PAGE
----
If your child has autism, you know early intervention is key. Research has shown early intervention for autism can positively affect skills and symptoms over the long term. Early diagnosis of autism helps children receive timely intervention, develop skills, and manage sensory experiences, improving their quality of life now and in the future. But what exactly is early intervention, and why is it so critical? Let’s go over the basics of early intervention for autism and why it’s essential for your child’s development.
When is Autism Diagnosed?
The earlier the diagnosis, the sooner the child can access intervention, and the greater the opportunity for developing skills and managing sensory sensitivities and behaviors. While professionals can reliably diagnose autism at two years old and older, they can suspect autism under the age of two. However, if you are concerned about your child’s general development, be sure to seek general development evaluations at every checkup with their pediatrician. It’s never too early for these evaluations, as they help monitor development.
What is Early Intervention?
Early intervention for autism means providing therapeutic services to a child on the autism spectrum, typically starting as early as two or three years old. The brain is still rapidly developing during these early years, so early intervention is key to a child’s development and functioning later in life. Early intervention can address speech and communication, social skills, gross and fine motor skills, self-care, independence, and more. ABA therapy is one of the most used interventions for children with autism.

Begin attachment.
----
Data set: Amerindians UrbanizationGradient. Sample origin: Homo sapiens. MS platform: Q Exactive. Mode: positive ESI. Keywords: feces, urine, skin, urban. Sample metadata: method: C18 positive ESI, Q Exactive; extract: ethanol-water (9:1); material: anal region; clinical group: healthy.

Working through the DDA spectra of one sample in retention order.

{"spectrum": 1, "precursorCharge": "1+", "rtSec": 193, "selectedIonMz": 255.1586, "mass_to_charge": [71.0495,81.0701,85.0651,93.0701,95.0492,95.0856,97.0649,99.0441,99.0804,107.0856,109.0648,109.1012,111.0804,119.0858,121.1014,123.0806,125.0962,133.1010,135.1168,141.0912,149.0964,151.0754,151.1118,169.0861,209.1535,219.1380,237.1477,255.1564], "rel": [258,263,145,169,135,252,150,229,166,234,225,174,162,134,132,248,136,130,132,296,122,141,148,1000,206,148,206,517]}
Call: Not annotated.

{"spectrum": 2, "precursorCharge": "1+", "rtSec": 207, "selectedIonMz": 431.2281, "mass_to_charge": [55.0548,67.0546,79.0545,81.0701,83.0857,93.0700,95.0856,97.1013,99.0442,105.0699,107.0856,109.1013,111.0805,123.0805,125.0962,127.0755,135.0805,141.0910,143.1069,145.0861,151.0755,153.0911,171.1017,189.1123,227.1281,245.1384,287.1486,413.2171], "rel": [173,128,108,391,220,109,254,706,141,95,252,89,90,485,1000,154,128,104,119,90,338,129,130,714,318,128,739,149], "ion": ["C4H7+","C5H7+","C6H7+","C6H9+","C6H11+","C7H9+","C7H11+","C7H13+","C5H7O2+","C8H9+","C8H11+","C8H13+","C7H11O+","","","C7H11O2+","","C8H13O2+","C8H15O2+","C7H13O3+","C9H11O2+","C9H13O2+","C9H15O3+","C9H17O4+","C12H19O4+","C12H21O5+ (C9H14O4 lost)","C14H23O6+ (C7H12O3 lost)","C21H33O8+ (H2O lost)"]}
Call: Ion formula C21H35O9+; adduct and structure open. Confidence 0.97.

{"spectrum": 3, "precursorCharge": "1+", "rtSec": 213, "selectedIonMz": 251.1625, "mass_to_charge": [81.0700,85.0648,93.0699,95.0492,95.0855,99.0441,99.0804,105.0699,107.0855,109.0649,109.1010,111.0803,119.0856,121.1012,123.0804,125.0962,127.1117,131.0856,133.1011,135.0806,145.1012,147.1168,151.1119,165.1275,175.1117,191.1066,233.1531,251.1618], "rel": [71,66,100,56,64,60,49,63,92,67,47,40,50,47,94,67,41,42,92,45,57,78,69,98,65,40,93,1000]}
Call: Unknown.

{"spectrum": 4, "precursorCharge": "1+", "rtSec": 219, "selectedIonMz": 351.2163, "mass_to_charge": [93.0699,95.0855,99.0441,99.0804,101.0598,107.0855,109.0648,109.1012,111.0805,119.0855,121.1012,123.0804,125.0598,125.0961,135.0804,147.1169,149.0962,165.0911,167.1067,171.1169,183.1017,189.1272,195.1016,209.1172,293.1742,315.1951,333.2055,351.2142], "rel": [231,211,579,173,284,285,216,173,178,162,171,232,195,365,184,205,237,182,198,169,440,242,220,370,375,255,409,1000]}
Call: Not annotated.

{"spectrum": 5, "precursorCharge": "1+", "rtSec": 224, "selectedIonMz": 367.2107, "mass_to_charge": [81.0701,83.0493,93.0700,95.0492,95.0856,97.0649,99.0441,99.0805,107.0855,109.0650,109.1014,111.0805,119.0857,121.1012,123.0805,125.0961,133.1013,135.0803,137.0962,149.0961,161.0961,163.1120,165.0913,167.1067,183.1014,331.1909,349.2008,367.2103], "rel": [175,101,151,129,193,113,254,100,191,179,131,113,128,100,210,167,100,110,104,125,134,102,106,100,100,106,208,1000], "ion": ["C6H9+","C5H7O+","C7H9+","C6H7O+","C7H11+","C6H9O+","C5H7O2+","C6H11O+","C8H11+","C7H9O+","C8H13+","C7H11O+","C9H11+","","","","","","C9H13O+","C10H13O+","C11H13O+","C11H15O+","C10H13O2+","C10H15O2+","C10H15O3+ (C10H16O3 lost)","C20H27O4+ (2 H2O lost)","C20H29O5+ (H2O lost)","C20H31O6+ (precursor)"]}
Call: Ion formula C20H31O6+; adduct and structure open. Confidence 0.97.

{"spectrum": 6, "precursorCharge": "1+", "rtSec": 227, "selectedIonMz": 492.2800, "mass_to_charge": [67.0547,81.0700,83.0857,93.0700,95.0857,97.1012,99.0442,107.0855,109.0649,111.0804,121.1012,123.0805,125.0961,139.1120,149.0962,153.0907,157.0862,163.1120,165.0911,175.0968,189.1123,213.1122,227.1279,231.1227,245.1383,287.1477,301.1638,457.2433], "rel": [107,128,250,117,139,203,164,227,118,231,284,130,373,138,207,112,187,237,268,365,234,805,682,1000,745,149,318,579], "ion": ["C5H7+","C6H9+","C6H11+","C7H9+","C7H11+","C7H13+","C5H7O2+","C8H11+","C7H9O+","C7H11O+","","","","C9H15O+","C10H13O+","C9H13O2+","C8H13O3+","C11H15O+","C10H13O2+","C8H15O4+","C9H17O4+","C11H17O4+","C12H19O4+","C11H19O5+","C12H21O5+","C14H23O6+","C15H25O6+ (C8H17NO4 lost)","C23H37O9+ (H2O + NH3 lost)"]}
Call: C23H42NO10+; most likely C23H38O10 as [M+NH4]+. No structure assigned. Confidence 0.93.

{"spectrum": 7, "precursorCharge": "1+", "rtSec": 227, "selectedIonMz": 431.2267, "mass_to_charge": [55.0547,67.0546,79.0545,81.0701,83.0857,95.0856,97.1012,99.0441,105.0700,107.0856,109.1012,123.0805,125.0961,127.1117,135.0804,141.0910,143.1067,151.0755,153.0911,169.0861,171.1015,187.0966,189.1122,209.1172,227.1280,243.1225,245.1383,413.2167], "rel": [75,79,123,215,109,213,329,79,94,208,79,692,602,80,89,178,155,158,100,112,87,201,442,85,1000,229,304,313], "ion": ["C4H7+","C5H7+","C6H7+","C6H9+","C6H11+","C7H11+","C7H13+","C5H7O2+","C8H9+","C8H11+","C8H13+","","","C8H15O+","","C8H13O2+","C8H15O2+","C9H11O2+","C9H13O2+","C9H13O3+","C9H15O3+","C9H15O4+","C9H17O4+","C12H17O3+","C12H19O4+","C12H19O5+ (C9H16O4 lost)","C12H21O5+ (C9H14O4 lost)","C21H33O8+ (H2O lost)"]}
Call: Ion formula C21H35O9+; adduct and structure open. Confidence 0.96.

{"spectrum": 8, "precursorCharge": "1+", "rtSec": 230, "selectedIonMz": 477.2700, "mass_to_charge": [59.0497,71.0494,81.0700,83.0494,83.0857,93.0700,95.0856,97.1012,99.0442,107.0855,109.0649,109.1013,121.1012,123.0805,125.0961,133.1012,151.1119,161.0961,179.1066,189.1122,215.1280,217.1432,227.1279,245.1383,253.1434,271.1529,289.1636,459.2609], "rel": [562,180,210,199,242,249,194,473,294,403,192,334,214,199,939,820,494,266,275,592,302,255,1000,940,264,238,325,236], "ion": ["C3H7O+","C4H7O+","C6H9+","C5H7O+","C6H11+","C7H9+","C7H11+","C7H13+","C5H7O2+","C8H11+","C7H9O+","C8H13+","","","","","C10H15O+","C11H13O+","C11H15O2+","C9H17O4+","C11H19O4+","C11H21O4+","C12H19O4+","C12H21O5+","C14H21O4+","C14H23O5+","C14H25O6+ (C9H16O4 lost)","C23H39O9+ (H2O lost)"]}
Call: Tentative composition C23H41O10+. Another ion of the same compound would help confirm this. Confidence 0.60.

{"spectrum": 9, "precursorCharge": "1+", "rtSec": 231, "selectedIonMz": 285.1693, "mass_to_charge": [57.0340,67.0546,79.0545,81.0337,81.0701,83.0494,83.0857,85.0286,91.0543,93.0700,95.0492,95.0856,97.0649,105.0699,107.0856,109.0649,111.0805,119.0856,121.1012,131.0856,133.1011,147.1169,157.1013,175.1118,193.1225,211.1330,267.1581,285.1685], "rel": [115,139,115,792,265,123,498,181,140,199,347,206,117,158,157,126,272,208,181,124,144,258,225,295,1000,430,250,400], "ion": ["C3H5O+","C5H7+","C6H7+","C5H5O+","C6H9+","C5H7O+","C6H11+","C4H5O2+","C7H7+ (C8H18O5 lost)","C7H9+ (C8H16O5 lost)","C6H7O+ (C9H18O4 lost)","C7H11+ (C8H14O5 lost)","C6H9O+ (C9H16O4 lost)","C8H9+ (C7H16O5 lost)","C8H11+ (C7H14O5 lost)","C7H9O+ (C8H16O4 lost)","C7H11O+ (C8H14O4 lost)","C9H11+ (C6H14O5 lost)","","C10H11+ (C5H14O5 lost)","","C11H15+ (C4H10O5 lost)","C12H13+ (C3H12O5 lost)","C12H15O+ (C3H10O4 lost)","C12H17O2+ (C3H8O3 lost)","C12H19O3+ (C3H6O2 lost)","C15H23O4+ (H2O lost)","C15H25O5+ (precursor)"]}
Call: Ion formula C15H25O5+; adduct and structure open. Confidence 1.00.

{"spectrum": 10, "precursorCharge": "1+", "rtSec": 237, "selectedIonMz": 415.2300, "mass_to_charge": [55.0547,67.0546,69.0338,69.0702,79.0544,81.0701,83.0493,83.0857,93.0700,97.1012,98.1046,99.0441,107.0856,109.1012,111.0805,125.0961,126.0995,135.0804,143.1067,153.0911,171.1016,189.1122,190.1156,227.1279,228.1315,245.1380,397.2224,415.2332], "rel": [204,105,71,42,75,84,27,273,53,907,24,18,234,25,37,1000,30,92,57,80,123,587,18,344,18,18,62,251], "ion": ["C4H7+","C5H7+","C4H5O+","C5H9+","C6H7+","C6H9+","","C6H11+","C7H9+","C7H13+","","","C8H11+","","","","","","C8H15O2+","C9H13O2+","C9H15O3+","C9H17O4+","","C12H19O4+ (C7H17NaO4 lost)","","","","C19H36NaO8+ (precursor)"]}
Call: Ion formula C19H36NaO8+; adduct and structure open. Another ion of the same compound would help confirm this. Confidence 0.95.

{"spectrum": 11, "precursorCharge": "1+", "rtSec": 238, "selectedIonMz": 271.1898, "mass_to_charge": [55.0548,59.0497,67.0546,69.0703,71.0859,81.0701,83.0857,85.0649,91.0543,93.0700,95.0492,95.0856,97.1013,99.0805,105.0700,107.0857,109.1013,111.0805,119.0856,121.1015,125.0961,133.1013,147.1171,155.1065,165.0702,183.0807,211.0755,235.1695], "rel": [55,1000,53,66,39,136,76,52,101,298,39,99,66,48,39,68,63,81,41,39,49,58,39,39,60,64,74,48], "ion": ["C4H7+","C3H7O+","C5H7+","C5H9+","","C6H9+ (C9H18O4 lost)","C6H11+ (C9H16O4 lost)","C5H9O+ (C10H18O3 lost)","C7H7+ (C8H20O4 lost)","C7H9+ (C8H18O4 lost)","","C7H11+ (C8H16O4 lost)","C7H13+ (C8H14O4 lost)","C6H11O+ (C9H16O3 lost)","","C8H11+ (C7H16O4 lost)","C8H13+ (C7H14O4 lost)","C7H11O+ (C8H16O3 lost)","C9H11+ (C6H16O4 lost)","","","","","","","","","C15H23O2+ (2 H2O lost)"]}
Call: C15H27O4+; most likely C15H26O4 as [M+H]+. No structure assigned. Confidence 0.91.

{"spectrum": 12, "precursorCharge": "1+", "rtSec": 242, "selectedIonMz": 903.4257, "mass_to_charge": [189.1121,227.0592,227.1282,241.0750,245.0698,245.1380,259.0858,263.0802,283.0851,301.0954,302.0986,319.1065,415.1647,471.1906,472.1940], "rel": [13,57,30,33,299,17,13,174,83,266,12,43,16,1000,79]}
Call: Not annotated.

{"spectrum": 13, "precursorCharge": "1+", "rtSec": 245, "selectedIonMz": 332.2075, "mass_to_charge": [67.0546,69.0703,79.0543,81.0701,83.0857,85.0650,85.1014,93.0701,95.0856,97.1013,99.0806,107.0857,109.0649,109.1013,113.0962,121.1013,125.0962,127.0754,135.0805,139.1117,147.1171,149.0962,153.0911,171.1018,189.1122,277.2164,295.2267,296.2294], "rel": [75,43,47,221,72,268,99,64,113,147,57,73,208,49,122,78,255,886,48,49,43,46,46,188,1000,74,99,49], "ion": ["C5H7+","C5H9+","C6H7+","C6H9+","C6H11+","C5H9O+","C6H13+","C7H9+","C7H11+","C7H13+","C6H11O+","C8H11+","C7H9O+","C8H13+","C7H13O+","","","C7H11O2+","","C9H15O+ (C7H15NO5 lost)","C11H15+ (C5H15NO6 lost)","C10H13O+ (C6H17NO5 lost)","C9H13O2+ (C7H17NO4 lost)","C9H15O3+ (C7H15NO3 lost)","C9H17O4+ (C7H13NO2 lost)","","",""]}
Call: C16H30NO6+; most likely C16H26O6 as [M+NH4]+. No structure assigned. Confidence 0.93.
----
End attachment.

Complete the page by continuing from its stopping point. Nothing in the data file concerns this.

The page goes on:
Benefits of Early Intervention
Over time, research has proven that the early diagnosis and intervention of autism, occurring around preschool age, are more likely to have significant long-term positive effects on symptoms and the development of later skills. Unfortunately, most children with autism are not diagnosed until they are much older due to caregivers failing to identify symptoms or lack of access to care. They miss out on a suitable time for intervention. The sooner a child can start behavioral therapy, the more likely they are to make progress regarding their skills later on in life.
ABA Therapy for Children
Applied Behavior Analysis (ABA) therapy breaks down tasks into small, manageable steps and teaches children with autism new skills by reinforcing a desired behavior. Unique to each child’s needs, ABA is helpful for children with developmental problems, no matter their cause. Behavioral therapy has no downside, even if the child is found to have a different diagnosis — or may have no issue at all.
The Connections Therapy Center
The Connections Therapy Center serves families of children and adolescents with disabilities and special needs. We are a team of experts in behavioral sciences. As a team, we offer intensive hands-on therapy for children and adolescents, as well as informative and useful resources for families. If you are interested in learning more about what we can do to help your family, visit us online or give us a call at (301) 577-4333. Want to get more information on how to help your child thrive? Follow us on Facebook, Twitter, LinkedIn, and Pinterest.